I think much occult power lies in the idea of wielding a hidden force. By this I mean any form of power that is intentionally kept hidden. Hidden force is every coven alive in a witch hunt, every group conspiring to overthrow a government, and every rebel cabal. Hidden force is also the secrets we keep, the unmentioned discovery of a betrayal, the dreams which haunt us perpetually, the sprains and strains we walk on supported solely by grit, the traumas we carry, and the knowledge we keep to ourselves. A hidden force is our secret weapon: it is our claws. In a way, the witches of Suspiria use the secrets of the subconscious as a medium through which power and influence can flow. This is why the movie contains so many unsettling dream sequences and why Madam Blanc (played by Tilda Swinton) mentions the “sending of dreams” to the students of the dance academy. Dreams are the hidden fuel within each of us, and a malevolent person with supernatural abilities may be able to take advantage of them—we are quite vulnerable when sleeping.
Dream magic is an important aspect of the western occult tradition. The dream is our inner doorway through Yesod into the realms of impression and memory. Dreams teach us of the energy imprint we are leaving behind in this life and hold the keys to the lessons we must once again remember. In Suspiria the dream sequences show memories of past suffering and the scars the characters carry. The concept of the occult dream and concealed force blend together: the dream brings our deepest sufferings to the forefront and makes us face them, and through facing them we become stronger. The dream is a medium through which hidden power is gained. This is the magical power of Mother Suspiriorum’s anointed bloodline, and each night we see it coursing through each girl at the dance academy. Mother Suspiriorum teaches her disciples and anyone under their influence the power that can be taken back from grief.
The witches of the dance academy are constantly connected by a near-flawless telepathy. This is typically shown through glances between each other where words are unspoken. Each witch can sense when something important is about to happen, and each keys in to lend their power in the moment. This is the psychic connection that often happens with a close coven, albeit with less Hollywood perfection. When all members are psychically connected and have some astral ability, messages, pictures, symbols, and words can be sent to each other at a distance through magic mirrors. After this is mastered, aids can be discarded, thought can be sent simply over an invisible matrix. It is not uncommon for even the new initiate to “sense” when something is happening, as if a psychic phone tree has been activated.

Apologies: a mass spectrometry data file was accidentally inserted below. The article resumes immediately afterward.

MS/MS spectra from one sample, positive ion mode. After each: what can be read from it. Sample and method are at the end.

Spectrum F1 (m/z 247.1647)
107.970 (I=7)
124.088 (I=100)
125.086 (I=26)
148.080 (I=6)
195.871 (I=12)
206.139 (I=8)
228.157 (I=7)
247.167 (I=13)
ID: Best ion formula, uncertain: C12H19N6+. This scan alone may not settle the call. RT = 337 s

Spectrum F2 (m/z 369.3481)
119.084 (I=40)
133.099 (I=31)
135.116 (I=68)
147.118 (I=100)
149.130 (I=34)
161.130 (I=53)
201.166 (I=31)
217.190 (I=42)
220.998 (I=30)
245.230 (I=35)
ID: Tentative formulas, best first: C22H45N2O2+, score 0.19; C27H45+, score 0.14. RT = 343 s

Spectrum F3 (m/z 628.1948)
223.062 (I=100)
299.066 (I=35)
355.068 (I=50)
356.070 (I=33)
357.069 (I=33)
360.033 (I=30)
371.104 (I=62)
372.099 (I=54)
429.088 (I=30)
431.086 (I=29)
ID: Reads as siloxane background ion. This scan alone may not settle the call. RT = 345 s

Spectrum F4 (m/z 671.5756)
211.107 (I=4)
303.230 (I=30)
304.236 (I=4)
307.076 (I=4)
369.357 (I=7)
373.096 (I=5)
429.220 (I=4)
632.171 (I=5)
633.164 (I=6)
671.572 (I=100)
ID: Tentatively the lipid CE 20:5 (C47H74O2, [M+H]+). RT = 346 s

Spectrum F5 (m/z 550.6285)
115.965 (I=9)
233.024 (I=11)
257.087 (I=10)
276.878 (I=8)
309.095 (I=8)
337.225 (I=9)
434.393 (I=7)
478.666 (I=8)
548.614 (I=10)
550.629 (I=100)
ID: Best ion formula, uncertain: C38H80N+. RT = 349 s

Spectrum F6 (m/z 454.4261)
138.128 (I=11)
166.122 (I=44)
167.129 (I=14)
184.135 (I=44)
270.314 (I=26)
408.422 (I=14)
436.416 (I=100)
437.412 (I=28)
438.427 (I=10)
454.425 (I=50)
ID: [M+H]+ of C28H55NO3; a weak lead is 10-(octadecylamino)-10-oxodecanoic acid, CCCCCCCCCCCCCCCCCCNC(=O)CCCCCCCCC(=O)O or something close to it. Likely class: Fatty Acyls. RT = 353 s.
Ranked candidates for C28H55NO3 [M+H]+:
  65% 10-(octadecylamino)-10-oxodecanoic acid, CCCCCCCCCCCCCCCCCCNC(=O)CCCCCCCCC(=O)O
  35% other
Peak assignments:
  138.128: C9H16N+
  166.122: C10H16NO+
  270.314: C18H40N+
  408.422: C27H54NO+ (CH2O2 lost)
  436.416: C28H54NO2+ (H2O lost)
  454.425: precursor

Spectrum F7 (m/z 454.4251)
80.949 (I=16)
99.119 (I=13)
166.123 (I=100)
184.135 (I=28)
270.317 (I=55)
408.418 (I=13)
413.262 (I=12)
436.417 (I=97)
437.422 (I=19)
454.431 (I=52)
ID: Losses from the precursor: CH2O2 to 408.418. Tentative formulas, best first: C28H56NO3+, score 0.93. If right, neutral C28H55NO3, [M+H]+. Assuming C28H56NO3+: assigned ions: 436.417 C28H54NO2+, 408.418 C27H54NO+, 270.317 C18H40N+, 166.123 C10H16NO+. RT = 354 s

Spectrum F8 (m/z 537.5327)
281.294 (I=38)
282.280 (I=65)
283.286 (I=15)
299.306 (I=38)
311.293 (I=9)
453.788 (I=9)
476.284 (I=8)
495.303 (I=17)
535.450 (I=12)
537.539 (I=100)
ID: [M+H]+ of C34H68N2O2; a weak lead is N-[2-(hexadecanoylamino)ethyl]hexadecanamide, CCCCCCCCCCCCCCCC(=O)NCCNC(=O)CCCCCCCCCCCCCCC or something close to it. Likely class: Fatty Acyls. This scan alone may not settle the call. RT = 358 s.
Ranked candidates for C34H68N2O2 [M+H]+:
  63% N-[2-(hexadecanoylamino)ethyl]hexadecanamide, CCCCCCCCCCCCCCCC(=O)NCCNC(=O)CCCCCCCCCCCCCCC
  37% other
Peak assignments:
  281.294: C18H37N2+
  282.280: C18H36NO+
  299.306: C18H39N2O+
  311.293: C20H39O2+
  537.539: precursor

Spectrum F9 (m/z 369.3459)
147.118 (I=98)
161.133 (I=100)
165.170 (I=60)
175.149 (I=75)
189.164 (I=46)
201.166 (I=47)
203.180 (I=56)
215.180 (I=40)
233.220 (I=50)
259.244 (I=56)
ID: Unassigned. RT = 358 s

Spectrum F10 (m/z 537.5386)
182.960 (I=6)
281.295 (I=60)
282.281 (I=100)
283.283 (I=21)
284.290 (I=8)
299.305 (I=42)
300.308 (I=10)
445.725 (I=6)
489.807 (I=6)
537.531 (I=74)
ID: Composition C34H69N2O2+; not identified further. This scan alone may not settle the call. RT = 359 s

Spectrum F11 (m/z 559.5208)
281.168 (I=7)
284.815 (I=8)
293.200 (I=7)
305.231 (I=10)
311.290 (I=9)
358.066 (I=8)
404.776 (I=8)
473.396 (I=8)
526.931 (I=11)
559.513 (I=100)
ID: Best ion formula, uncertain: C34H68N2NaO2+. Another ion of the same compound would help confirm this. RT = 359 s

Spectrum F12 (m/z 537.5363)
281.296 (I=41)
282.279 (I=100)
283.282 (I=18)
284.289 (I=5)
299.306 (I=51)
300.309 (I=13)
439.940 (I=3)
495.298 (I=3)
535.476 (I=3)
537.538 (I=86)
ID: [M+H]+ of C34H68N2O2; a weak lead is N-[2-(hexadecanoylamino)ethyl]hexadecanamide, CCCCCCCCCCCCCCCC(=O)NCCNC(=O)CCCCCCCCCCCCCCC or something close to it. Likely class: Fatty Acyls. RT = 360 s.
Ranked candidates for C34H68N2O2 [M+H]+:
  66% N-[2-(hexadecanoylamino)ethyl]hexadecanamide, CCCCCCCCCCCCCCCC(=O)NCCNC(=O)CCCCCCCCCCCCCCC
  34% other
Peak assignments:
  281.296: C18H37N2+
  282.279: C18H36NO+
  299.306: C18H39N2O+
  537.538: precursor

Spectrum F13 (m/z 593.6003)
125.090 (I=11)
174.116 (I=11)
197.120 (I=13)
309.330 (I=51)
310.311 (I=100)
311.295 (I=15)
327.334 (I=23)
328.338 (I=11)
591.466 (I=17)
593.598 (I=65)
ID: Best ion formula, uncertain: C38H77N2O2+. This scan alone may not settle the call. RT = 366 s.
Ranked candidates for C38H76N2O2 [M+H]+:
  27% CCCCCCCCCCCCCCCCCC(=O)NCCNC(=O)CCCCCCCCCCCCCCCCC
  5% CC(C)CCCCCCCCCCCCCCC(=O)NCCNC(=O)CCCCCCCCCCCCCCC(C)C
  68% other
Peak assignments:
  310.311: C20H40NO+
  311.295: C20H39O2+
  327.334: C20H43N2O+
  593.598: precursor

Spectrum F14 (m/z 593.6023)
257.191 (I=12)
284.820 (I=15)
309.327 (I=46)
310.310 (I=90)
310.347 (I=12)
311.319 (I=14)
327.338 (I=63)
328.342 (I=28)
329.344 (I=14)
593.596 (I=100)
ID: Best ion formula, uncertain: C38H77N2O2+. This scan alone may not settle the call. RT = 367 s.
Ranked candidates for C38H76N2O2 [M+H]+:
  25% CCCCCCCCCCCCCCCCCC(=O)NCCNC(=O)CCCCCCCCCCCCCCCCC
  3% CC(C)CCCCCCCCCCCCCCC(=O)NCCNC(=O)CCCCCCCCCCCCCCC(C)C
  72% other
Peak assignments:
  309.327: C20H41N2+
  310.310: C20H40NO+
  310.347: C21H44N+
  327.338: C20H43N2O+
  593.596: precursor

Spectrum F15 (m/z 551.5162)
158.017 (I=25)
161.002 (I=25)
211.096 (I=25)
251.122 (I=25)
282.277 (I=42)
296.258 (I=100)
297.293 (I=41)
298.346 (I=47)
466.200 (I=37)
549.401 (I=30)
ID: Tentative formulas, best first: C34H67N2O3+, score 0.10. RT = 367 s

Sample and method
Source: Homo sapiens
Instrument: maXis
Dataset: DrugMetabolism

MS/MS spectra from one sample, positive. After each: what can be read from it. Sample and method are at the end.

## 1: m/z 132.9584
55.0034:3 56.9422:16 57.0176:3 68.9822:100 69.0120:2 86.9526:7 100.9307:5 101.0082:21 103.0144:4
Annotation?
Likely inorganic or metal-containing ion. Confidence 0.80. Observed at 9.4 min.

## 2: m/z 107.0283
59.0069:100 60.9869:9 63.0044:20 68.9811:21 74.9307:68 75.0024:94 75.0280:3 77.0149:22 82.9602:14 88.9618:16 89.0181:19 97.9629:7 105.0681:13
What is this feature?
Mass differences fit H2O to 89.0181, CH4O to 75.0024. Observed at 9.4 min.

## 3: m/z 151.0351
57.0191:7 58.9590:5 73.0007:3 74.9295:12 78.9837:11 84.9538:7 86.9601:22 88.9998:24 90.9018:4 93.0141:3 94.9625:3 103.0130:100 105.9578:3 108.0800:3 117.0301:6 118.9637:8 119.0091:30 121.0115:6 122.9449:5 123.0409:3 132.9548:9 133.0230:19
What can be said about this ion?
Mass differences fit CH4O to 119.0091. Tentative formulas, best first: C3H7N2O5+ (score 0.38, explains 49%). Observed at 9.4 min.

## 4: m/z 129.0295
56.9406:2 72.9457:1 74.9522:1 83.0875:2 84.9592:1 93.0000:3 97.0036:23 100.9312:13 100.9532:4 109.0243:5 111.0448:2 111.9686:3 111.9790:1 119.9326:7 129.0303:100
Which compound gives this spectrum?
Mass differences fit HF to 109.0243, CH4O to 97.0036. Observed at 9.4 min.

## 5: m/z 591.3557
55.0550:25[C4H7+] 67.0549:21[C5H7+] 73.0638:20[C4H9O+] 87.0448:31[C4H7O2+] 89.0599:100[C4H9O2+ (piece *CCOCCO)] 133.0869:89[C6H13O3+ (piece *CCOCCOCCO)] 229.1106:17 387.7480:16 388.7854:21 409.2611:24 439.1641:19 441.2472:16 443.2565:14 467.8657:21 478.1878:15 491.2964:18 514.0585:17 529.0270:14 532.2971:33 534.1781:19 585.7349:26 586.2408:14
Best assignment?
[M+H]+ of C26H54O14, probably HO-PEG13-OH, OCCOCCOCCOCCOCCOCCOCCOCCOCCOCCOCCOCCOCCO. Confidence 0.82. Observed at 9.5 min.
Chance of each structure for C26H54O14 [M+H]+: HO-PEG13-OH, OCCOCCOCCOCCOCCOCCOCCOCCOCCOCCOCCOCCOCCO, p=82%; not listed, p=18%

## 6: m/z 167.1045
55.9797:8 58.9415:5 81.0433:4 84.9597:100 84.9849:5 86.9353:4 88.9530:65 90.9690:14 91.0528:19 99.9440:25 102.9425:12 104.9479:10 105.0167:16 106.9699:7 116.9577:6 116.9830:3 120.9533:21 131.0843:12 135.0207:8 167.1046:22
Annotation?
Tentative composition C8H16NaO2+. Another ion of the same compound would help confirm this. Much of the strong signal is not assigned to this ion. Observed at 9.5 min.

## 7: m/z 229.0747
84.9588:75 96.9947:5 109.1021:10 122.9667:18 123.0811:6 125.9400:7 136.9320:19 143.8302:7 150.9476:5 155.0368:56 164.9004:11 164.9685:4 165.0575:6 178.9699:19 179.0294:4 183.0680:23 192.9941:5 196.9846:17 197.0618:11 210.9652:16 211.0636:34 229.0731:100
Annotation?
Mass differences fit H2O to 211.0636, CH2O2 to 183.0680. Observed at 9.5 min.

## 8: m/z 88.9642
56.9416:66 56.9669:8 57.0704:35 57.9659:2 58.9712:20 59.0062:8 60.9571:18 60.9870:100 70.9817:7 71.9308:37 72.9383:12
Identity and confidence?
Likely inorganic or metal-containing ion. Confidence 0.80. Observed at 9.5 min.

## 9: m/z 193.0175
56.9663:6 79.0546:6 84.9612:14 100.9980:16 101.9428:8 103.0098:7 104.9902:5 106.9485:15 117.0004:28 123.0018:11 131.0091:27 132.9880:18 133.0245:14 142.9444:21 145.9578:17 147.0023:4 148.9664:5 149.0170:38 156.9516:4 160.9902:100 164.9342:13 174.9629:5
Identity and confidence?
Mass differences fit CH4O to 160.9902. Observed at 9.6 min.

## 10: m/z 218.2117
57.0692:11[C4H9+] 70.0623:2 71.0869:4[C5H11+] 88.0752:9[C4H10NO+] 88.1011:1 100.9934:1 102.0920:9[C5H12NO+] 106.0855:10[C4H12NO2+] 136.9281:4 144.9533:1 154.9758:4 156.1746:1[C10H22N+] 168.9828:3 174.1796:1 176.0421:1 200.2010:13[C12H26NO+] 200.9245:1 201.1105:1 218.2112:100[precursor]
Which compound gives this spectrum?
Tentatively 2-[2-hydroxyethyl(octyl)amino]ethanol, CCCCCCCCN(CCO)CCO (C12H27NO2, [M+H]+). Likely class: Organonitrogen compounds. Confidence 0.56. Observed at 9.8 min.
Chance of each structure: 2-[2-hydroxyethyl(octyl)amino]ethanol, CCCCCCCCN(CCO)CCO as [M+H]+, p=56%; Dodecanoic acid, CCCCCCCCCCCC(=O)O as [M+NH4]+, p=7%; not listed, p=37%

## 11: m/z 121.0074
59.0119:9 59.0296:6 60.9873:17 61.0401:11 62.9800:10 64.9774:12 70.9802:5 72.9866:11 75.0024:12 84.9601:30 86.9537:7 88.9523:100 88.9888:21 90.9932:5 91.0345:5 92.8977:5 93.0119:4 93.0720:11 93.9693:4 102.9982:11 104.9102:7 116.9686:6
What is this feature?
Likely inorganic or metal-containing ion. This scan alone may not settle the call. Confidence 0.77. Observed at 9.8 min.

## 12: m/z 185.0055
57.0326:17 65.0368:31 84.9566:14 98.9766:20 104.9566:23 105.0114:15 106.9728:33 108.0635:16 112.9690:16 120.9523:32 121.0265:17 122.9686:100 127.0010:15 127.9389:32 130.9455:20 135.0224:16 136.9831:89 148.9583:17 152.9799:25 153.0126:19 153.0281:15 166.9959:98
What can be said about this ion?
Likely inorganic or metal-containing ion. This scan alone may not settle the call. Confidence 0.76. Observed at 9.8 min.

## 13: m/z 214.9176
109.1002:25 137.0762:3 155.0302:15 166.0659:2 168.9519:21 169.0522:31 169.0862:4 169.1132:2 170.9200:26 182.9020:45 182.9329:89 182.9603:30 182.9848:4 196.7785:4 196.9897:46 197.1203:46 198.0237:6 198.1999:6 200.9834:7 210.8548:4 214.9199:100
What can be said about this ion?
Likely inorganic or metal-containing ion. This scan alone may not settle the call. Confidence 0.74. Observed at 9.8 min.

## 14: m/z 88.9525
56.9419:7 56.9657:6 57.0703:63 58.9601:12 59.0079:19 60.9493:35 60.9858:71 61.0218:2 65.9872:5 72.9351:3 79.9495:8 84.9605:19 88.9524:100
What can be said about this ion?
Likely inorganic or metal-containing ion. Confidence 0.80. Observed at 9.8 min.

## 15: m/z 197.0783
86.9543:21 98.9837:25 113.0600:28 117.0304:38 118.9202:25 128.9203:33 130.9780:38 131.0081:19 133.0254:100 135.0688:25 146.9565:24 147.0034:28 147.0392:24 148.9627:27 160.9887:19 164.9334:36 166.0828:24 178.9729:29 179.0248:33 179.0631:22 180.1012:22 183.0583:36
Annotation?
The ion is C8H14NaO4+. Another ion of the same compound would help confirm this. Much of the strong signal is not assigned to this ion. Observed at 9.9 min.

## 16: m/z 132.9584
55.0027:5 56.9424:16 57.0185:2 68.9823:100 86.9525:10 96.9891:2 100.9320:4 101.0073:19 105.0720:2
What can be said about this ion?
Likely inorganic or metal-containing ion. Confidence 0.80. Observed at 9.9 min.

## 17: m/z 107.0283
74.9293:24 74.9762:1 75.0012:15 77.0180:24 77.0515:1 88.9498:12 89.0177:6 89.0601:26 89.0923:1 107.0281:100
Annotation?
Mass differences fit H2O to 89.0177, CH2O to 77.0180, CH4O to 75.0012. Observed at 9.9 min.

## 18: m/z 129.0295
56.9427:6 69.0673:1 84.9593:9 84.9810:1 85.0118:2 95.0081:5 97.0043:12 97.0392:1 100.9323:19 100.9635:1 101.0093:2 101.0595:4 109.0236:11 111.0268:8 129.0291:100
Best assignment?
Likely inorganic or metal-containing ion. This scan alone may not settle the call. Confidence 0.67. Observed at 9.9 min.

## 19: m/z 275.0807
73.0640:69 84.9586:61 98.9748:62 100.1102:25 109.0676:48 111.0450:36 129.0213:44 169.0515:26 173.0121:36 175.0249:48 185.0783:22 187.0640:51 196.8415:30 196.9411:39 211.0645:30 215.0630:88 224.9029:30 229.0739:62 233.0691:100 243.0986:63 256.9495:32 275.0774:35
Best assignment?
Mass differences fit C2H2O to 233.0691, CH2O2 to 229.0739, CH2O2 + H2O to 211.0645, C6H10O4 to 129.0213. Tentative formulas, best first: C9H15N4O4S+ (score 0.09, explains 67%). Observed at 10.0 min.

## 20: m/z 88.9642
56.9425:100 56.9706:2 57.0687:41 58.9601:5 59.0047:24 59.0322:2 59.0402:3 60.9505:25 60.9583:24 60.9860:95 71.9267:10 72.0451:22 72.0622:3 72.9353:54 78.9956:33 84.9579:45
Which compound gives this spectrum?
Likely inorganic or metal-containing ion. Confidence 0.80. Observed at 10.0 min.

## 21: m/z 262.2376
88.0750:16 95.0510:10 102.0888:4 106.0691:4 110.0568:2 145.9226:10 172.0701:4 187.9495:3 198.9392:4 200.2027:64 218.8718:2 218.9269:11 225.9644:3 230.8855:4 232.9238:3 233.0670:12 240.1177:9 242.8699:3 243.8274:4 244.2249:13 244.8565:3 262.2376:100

Throughout Suspiria we get the impression that there is a family among the witches, that they are united by an old, traditional culture with a hierarchy of power, and over the years much corruption has crept in. Part of the journey of the story is the struggle for power and the fight to hold onto power obtained far in the past, even to the detriment of all. Every church, cult, or coven must navigate the challenges of the abuse of power and continue scrubbing tarnish to restore gold to brass. Every society faces these challenges and must seek to fight for what is good every day.
Pulling from history, occult literature, art, and psychology, Suspiria tells a tale that is both as bleak as it is inspiring. It tells us about the knowledge that our nightmares grant us, the power which comes through healing from grief, the corruption and love that can exist in a tight-knit group of people, and the strength of the power which we choose to keep hidden.